Staff ‘Failed’ Suicide Teenager

Staff overseeing the welfare of the youngest person to die in custody in the UK had failed to protect the 14-year-old, even though they knew he was a suicide risk, an inquest will be told this week.

{mosimage}Adam Rickwood, who had emotional problems, hanged himself at the privately run Hassockfield Centre near Consett, Co Durham, while being held on a wounding charge. In a meeting with Adam’s mother, Carol, 20 days before her son died, staff allegedly assured her that he was safe in their care.

‘Adam had told me he was going to hurt himself if he was kept in the centre,’ Carol said. ‘But the staff told me there had never been a suicide at the centre and that he would be constantly monitored.’ Hassockfield is more than 150 miles from Adam’s family home in Lancashire. Guidelines suggest that young offenders should be held no more than 50 miles away from their family. ‘The last time I saw Adam he cried and cried and said he wanted to be nearer to home. He wasn’t an angel, but he was a mummy’s boy. He liked a cuddle,’ said Carol.

Hassockfield was Adam’s first taste of custody. He had a history of self-harm and had twice taken overdoses, once of ecstasy and once of sleeping pills. He had undergone a psychiatric examination and was diagnosed as suffering from severe emotional problems, in part exacerbated by the deaths of his two grandfathers and a grandmother. A note he left after his death asked that he be buried with one of his grandfathers and stated: ‘I can’t cope.’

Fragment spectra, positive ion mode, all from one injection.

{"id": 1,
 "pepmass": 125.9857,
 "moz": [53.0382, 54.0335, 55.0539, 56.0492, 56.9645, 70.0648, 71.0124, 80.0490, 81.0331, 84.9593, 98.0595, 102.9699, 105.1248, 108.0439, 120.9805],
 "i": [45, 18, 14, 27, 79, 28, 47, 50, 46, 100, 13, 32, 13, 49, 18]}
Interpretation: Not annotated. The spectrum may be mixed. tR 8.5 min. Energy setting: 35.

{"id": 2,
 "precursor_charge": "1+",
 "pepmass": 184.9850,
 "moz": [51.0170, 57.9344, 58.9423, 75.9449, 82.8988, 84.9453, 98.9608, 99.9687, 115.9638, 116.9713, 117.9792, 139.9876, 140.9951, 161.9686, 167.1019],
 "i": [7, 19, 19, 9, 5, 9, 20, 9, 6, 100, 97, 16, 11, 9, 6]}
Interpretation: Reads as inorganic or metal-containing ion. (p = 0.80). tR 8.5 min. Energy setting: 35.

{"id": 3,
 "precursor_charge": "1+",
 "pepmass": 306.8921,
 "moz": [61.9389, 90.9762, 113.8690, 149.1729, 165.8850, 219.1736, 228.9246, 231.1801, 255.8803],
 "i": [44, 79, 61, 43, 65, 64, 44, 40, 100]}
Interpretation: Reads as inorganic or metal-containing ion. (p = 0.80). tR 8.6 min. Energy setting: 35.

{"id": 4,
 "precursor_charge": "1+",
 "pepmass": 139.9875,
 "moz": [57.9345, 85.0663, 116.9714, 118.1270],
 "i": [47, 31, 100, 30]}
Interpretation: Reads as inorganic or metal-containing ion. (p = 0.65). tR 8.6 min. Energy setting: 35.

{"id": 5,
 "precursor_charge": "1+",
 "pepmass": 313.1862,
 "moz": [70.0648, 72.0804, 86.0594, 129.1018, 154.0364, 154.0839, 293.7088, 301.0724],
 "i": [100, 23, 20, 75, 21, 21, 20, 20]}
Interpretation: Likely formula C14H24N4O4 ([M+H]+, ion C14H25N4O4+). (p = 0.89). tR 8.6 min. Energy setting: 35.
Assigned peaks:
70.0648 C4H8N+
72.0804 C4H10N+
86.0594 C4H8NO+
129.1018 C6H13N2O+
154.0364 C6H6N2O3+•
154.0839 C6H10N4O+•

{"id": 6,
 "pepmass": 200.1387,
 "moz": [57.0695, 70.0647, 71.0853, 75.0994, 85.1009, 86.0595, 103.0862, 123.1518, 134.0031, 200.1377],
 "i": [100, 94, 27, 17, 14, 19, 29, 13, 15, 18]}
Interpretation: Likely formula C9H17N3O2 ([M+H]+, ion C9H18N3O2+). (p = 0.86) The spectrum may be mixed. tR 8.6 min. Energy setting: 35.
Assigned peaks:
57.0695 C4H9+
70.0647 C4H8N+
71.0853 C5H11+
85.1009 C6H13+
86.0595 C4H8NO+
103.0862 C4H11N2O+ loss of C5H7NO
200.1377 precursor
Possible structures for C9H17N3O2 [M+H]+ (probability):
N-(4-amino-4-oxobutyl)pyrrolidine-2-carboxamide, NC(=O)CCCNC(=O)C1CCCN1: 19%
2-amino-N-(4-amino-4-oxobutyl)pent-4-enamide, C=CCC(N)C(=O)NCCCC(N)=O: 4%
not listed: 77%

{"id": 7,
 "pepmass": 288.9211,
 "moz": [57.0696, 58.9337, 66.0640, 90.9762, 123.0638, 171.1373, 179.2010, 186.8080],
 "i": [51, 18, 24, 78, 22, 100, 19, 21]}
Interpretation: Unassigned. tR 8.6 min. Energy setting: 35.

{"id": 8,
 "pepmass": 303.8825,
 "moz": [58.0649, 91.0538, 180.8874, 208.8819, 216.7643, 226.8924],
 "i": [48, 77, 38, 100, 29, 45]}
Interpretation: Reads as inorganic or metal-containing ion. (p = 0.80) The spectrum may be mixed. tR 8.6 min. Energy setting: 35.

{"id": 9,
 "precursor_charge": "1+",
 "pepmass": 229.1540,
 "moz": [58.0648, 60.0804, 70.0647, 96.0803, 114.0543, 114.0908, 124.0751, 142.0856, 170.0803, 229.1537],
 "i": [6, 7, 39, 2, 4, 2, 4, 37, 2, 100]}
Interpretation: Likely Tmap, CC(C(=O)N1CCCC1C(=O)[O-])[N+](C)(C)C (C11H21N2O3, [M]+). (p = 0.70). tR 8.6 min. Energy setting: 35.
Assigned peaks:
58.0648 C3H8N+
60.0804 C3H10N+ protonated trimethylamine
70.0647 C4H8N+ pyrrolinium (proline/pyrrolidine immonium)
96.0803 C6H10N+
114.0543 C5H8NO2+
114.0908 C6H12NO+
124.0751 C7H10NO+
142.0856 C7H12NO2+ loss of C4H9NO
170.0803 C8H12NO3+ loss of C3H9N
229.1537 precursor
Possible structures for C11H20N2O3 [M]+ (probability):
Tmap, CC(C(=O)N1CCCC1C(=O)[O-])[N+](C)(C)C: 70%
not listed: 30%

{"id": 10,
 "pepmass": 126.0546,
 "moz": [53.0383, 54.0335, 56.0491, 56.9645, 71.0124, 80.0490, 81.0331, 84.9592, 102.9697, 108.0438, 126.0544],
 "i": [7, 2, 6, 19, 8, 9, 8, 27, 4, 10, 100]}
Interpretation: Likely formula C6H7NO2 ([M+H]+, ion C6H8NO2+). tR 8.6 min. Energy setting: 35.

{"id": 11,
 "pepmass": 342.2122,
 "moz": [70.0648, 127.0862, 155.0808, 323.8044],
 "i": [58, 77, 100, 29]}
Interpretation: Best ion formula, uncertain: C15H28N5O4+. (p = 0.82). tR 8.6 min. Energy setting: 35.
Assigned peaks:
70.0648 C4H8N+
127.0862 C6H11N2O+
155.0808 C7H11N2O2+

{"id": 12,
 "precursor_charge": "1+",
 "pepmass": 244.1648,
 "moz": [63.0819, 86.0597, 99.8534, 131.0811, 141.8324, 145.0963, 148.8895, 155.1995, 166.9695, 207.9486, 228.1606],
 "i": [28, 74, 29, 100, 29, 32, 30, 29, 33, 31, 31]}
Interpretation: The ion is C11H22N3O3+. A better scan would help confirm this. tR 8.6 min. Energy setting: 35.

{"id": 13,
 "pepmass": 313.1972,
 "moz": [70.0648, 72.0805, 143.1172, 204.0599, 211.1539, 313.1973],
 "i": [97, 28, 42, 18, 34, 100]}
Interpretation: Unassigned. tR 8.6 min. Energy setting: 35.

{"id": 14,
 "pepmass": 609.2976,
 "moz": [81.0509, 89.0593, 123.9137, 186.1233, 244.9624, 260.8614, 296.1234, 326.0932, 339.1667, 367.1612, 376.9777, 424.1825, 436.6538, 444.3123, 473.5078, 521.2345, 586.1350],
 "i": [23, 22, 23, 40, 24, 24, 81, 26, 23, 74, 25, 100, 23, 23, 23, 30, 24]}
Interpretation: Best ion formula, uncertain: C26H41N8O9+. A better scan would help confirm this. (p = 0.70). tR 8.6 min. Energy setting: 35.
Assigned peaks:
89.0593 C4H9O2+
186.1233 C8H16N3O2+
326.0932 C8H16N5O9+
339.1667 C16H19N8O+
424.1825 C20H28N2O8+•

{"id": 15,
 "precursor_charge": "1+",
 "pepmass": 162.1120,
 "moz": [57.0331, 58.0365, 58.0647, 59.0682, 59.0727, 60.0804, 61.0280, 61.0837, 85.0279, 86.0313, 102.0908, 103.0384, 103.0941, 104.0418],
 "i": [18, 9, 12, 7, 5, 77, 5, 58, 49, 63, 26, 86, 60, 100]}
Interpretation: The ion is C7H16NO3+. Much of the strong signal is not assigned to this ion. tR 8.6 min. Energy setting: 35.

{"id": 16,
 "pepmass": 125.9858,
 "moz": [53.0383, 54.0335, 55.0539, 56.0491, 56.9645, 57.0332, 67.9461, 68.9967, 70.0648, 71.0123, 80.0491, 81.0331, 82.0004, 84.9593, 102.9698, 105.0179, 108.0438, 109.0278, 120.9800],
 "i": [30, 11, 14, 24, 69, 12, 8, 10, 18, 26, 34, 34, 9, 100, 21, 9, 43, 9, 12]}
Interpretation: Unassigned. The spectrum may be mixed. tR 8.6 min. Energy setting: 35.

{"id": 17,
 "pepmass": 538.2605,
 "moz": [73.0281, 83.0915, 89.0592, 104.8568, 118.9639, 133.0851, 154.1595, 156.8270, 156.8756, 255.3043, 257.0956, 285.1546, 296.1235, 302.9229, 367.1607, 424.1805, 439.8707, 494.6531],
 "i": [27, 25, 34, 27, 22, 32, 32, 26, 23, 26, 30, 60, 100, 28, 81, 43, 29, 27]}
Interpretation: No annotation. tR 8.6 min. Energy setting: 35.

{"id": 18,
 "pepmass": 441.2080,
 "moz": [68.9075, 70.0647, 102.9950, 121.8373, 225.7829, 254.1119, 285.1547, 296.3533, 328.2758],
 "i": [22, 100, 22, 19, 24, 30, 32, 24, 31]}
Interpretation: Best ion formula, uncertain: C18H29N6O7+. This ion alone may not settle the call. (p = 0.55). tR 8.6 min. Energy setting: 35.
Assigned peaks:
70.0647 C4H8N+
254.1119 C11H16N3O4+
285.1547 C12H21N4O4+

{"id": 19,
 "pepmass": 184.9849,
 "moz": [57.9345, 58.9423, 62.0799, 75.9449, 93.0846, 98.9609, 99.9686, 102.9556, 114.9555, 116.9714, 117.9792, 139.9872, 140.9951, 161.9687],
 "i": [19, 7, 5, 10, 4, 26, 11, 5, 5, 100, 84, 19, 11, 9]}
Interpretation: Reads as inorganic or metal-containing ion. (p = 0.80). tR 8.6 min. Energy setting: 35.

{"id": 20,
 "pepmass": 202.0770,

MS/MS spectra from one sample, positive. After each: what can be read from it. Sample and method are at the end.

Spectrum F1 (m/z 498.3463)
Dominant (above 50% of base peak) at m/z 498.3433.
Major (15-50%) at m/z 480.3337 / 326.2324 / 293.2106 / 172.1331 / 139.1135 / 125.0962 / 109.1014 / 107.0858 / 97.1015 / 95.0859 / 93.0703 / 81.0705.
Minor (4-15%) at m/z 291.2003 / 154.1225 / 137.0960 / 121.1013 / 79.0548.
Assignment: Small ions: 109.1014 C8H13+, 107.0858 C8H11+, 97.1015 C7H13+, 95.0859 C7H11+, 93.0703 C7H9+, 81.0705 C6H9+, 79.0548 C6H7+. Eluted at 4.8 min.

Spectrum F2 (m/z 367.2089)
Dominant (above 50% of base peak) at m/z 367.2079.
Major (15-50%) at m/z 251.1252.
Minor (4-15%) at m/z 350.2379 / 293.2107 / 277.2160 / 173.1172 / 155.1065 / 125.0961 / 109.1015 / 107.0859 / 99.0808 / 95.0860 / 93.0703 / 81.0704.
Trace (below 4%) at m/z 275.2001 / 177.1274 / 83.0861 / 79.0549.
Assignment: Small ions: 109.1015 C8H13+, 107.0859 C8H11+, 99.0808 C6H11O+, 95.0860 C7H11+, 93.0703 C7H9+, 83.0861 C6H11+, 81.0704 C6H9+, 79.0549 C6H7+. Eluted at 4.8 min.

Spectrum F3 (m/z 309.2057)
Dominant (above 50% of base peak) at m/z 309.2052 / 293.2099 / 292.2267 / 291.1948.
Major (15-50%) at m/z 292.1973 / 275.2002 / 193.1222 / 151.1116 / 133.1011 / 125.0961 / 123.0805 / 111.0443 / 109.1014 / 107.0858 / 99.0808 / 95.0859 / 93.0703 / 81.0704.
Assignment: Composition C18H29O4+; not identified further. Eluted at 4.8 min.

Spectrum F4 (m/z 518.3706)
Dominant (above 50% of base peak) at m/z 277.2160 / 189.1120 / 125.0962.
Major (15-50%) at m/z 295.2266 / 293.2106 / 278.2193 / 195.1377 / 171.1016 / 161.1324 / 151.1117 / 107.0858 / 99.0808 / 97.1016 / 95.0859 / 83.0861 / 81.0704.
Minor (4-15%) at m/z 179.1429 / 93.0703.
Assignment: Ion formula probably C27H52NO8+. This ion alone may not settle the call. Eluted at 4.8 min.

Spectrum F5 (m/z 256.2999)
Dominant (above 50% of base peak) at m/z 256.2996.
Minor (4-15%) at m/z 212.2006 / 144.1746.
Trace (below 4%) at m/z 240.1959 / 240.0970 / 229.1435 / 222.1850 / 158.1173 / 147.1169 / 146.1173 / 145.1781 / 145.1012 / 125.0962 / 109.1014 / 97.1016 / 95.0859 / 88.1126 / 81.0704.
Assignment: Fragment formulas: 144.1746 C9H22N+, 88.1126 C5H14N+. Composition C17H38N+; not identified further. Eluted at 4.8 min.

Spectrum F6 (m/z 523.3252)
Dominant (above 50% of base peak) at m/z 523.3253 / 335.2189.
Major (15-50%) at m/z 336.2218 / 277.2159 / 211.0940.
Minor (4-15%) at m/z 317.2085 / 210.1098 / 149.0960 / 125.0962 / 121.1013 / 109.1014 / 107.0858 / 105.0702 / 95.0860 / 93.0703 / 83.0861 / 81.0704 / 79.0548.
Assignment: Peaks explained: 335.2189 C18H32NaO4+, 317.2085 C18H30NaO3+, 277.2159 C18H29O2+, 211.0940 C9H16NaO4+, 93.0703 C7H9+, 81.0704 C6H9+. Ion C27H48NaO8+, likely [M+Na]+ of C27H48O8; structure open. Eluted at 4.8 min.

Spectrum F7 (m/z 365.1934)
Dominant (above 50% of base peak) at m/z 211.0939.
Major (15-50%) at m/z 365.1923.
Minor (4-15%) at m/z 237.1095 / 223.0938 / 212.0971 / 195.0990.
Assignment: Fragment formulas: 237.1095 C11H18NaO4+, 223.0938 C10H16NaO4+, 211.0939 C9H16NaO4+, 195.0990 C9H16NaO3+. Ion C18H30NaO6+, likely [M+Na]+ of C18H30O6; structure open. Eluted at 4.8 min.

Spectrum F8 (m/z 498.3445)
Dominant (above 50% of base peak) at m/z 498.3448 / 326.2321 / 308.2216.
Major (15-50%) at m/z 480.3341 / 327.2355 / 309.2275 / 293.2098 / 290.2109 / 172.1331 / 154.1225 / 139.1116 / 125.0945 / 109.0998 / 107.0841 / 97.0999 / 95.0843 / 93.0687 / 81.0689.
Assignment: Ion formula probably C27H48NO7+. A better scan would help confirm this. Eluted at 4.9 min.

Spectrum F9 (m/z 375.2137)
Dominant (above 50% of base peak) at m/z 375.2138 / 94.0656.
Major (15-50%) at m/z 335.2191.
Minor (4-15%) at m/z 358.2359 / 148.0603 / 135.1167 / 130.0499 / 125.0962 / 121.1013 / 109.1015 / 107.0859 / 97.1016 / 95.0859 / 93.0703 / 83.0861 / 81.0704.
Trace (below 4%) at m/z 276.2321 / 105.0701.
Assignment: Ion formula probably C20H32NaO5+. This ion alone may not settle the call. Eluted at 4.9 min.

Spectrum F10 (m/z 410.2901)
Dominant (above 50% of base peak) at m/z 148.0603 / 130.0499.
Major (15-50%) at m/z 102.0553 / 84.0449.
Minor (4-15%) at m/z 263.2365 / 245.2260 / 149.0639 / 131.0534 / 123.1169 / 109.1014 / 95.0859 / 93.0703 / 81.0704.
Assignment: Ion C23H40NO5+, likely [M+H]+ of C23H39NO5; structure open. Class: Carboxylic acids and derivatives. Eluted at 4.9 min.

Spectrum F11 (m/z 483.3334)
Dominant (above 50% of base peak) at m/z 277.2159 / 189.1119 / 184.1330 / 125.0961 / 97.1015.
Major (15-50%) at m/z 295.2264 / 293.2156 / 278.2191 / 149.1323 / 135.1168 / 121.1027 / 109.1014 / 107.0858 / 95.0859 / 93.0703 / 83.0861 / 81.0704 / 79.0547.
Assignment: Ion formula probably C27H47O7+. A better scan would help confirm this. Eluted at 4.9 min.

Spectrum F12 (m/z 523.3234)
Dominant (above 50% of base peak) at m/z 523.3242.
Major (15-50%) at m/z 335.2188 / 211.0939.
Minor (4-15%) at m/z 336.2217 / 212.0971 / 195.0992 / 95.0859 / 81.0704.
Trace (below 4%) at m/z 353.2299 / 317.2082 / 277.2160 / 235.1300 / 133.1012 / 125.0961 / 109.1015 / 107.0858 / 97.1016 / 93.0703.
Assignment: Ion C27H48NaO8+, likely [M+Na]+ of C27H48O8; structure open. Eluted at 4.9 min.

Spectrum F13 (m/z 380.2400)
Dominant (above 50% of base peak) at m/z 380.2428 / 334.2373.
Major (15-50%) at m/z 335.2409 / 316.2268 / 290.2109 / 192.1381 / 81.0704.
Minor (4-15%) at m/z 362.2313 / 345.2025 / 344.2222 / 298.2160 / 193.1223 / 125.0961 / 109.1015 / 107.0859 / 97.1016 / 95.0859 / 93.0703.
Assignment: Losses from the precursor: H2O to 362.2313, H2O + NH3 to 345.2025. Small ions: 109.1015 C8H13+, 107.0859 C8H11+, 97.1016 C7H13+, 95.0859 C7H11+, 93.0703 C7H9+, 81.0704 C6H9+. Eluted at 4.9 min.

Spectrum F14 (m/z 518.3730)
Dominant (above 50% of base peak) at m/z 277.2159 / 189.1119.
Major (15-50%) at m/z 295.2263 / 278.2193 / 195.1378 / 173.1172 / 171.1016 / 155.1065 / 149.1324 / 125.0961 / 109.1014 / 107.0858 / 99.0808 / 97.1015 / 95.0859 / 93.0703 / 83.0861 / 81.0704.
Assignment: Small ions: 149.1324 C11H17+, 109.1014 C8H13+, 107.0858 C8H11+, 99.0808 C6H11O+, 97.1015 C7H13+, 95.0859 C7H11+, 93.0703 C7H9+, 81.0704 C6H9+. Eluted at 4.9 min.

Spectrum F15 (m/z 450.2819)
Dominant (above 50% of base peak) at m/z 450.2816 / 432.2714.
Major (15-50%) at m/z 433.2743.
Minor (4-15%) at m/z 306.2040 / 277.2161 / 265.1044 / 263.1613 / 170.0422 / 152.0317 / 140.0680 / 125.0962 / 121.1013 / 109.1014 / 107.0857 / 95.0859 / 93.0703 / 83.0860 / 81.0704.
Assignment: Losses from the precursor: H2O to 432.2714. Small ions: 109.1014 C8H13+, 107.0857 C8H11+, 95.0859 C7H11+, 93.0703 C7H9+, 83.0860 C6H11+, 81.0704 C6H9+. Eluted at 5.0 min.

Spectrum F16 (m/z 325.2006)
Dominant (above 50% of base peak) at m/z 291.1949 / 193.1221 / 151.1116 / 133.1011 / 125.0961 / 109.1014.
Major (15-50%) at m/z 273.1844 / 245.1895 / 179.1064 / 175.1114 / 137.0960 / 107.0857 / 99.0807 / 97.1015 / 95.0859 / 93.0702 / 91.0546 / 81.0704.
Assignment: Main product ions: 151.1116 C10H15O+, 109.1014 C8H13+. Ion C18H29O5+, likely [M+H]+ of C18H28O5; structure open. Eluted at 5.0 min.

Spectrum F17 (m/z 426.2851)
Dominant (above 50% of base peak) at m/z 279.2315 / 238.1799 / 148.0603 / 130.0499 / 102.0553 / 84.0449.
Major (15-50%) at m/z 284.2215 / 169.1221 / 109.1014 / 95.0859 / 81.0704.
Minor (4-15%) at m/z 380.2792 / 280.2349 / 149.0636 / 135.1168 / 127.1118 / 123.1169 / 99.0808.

Adam’s suicide came four months after the death of 15-year-old Gareth Myatt at the Rainsbrook secure training centre in Northamptonshire and prompted calls for an investigation into the treatment of teenagers in young offenders’ institutes. There have been 29 deaths of children in penal custody in England and Wales since 1990.

Several hours before his death, Adam had been restrained by a custody officer using a ‘distraction’ technique which involved the use of force on his nose. The teenager thought his nose had been broken and was in a state of distress.

The campaign group Inquest, which monitors the deaths of those in custody, wants the inquiry to examine the use of restraint techniques in young offenders’ institutes. Crucial to the inquest will be the question of what action was taken to protect Adam, given his family’s concerns. Deborah Coles, director of Inquest, said: ‘I hope this inquest will shed some light on the dangerous consequences of imprisoning vulnerable children.’